This will be a spoiler free review.

Blade Runner: 2049 growls at you with a weight that presses down on you. This is a world that wants to bury you, and it starts with the sounds, fills out with the visuals, and flourishes with the story. It’s sound design is industrial and oppressive, but it’s still a world I want to explore.

Officer K, played by Ryan Gosling (the guy you get to play strong silent types these days), takes up the roll as the Blade Runner. Blade Runners kill rogue replicants or bio-engineered androids for people that don’t give a shit about the in-world syntax.

People who love the original know that these movies aren’t about the violence. With that said, 2049 doesn’t feel like it shies away from violence when it needs to. But that’s not why the original is a timeless classic.┬áIt’s timeless because of the questions it leaves us with, and the ideas it sets rolling around in our heads. While most people will probably come away from the original somewhat bored due to its slower pace, I think after a couple of weeks of pondering it you’ll go from “eh” to “Shit that movie is amazing.” If it wanted to it could have been a Total Recall style film, but instead it went down the route of neo-noir.

The same goes for the new film, prepare to get your brain engaged. It takes the same mystery as the original, but comes at it from the opposite direction. It unravels the idea, and at about the time you’re asking yourself when the 160 minutes is going to be over cause you’ve already figured it all out, the mystery winds itself back up and you’re left questioning everything again.

Ana de Armas plays Joi, the girlfriend of K, and the concepts she introduces into the story may have already been well plummed by movies like HER but she’s still a great ingredient in the story. Also she’s adorable.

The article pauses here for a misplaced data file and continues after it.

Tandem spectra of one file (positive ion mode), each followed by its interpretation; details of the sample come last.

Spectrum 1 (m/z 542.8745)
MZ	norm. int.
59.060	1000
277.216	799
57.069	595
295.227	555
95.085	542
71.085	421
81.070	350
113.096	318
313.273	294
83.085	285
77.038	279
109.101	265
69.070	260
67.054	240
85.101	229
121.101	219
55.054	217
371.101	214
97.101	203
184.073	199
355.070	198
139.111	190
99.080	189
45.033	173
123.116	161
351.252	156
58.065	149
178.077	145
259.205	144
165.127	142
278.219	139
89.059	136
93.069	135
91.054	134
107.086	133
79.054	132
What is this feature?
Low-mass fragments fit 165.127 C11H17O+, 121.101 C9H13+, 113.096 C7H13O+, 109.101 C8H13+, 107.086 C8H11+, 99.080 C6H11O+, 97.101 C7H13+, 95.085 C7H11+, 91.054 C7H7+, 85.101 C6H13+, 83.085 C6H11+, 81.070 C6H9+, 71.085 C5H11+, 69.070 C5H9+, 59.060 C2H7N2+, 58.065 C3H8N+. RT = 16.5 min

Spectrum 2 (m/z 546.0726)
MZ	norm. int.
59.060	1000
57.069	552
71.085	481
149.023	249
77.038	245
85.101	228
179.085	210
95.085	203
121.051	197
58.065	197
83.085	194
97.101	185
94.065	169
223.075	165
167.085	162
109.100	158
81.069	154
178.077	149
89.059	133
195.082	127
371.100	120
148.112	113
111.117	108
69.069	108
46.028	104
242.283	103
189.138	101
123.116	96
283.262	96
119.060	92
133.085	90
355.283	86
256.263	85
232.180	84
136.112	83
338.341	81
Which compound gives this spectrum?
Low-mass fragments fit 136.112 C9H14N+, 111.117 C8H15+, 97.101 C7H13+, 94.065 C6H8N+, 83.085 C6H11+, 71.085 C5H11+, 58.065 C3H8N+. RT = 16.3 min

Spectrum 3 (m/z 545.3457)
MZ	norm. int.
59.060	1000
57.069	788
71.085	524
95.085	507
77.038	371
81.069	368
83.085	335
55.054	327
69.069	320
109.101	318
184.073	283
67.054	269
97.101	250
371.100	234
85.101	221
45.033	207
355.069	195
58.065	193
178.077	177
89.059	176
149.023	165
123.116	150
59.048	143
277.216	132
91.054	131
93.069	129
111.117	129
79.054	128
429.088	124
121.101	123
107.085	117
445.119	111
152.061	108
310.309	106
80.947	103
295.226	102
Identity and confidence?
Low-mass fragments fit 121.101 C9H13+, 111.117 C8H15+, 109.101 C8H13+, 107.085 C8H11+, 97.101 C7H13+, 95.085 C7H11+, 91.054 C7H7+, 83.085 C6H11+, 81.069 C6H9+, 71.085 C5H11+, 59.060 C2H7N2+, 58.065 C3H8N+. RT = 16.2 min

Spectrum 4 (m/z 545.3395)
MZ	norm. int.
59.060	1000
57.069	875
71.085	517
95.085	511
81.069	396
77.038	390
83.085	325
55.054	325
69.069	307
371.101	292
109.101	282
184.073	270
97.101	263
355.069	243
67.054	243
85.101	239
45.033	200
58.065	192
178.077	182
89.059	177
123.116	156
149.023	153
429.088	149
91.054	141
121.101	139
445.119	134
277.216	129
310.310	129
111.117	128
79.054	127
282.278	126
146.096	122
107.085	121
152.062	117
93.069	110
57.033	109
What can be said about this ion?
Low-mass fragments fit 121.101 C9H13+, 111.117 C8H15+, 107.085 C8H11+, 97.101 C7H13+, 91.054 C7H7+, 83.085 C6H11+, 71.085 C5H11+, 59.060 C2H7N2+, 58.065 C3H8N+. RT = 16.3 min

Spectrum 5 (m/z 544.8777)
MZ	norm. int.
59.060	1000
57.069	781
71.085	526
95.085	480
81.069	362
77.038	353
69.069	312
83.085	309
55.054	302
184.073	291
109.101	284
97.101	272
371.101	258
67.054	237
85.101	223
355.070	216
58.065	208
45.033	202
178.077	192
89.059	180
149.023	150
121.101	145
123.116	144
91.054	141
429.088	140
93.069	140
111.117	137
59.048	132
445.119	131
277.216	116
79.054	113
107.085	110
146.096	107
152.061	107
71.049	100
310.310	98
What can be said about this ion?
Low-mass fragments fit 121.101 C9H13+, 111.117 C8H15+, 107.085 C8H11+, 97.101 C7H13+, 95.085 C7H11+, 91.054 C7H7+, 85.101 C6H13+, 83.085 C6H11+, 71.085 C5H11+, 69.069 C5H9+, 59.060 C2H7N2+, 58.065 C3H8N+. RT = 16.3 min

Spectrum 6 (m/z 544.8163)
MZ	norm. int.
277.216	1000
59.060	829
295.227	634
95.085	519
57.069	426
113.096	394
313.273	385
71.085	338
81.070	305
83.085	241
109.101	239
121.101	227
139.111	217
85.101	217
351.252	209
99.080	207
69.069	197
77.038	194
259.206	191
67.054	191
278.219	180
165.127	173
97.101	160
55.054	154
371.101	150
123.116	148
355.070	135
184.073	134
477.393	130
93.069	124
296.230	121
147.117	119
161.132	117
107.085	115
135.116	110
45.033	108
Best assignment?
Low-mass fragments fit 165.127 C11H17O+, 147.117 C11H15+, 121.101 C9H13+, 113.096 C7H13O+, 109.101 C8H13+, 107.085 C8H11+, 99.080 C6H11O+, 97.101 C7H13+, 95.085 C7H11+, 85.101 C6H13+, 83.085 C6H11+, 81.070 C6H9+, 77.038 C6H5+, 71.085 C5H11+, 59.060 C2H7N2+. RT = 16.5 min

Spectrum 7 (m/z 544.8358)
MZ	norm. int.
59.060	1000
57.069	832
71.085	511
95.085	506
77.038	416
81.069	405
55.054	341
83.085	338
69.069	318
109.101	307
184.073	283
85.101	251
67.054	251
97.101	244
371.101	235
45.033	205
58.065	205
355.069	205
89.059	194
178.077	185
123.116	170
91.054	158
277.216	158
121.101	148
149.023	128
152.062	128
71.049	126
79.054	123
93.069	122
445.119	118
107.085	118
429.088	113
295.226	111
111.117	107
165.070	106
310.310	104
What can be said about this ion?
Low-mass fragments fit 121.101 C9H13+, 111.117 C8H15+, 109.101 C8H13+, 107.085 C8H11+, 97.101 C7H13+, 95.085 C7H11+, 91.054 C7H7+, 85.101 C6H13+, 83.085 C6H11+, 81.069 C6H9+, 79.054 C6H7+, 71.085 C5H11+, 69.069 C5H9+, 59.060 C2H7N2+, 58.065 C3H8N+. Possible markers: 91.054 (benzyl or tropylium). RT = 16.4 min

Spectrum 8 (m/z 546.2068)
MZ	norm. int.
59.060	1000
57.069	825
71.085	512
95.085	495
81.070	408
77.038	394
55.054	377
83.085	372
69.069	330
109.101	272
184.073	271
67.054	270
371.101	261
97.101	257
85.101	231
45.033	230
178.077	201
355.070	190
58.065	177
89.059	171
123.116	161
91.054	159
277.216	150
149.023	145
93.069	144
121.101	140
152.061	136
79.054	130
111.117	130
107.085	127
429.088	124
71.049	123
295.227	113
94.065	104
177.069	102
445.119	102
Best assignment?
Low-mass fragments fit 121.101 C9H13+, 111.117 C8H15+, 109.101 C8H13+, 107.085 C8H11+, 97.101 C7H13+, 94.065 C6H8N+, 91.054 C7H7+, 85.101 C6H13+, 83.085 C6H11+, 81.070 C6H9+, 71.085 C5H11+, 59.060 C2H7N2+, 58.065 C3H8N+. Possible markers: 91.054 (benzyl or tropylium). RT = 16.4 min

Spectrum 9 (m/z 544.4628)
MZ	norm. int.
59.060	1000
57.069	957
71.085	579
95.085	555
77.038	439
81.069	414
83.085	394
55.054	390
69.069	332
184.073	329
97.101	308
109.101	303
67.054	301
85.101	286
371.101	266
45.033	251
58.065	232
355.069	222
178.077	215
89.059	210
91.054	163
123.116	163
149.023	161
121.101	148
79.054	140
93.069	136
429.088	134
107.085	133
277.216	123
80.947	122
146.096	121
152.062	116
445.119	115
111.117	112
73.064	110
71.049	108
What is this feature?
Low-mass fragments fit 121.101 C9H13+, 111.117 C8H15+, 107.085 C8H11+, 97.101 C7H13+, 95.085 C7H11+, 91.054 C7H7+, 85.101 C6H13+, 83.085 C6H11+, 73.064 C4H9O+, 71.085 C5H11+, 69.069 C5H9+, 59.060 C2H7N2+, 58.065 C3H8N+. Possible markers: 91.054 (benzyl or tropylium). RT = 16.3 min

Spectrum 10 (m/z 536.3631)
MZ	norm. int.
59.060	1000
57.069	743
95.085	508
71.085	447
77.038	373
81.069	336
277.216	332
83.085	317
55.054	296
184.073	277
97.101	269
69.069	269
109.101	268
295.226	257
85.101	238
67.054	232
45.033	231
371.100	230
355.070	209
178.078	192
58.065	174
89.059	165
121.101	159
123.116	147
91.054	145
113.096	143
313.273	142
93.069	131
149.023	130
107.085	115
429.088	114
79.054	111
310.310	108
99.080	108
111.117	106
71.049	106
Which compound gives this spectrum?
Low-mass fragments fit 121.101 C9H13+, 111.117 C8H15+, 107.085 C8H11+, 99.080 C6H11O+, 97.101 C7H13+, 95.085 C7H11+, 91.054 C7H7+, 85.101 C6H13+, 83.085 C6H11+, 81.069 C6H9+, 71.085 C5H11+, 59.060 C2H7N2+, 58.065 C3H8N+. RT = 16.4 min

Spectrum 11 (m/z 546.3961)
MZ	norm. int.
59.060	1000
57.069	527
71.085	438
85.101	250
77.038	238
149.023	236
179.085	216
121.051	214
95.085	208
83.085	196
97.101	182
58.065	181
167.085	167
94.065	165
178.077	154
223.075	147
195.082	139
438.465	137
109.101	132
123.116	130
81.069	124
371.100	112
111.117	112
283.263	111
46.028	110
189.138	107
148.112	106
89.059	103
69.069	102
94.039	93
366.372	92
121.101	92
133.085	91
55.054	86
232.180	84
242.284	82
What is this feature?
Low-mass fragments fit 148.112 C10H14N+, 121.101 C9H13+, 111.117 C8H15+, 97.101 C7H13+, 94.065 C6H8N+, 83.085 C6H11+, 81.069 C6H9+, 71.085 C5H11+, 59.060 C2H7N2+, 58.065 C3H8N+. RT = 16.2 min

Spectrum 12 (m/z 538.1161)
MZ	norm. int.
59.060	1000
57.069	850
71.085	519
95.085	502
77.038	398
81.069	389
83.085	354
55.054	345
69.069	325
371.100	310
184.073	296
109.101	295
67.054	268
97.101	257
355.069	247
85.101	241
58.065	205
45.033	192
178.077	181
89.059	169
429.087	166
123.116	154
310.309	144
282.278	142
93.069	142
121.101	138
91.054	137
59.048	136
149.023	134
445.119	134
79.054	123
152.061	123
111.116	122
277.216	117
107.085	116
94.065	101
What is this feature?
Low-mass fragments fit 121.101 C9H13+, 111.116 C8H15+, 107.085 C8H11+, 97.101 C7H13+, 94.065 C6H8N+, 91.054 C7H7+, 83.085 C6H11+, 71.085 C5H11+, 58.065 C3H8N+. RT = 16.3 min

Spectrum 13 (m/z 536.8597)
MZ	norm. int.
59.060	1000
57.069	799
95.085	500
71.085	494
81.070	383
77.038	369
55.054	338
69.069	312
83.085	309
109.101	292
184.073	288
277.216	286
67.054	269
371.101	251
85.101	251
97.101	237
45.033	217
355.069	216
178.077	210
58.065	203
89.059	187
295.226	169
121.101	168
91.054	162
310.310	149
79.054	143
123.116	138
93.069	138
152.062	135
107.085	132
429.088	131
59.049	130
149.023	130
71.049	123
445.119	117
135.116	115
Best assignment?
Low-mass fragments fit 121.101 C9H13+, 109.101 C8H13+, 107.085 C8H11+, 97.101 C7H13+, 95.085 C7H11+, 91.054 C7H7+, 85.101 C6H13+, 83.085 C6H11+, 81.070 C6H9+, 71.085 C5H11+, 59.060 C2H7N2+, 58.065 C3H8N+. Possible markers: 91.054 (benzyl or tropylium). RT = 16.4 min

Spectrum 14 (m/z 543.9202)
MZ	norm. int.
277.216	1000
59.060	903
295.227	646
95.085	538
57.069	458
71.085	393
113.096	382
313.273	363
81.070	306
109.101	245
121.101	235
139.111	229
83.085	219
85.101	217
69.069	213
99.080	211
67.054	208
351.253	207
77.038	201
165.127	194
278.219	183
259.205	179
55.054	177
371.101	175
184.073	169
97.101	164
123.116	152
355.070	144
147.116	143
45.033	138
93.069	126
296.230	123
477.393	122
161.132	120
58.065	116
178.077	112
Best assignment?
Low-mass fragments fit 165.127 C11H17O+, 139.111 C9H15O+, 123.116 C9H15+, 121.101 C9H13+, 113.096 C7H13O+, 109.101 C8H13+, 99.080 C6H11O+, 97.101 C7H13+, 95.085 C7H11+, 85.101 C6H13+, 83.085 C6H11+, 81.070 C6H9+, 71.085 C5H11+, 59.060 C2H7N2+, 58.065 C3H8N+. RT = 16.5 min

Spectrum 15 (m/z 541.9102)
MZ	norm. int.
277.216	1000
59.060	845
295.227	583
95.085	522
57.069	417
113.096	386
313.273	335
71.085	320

Dave Bautista, otherwise known as Drax The Destroyer from Guardians of the Galaxy jumps into the start of the movie to offer the first pieces of the puzzle.

Also the guy from this meme plays a fun little bit-part:

Jared Leto plays perhaps the most annoying character in the film. The blind owner of the new and improved Tyrell Corporation, he’s driven by the need to understand the last party trick Tyrell came up with. He gets this across mostly by talking in bible verses.

Harrison Ford doesn’t feature in the film as much as I thought he would, and I think this is to the films credit. Even when he’s on camera, you don’t feel like he’s leeching away the limelight from our new hero.

The movie adds to the mythology of the world in a good way. Only a few obviously open threads leaving it open to sequel territory are left lying around. I’m not sure another film could pull off the same trick a third time. But I’ve been proved wrong before.

Sophie Chung, my new improved professional with an opinion who doesn’t abandon me just because they’re buying a house said “What happened to all the third world countries? Couldn’t they have paid all them for labour instead of making clones?”

“Paying them defeats the whole point.”

Is it a great film? Yes. My God yes. It is long though, so you better pee first. You don’t want to miss a single scene.

I’m not sure how the process goes for hiring someone to run an IMAX but I’m pretty sure it starts with a job interview question like “when you turn up your music, what number do you put it up to?”

“Usually I turn it up to 11.”

“No further questions. You’re hired.”

That was my only complaint with the actual viewing experience. One of my friends came out the cinema with mild tinnitus. Watching the movie without 3D on the massive IMAX screen was amazing though.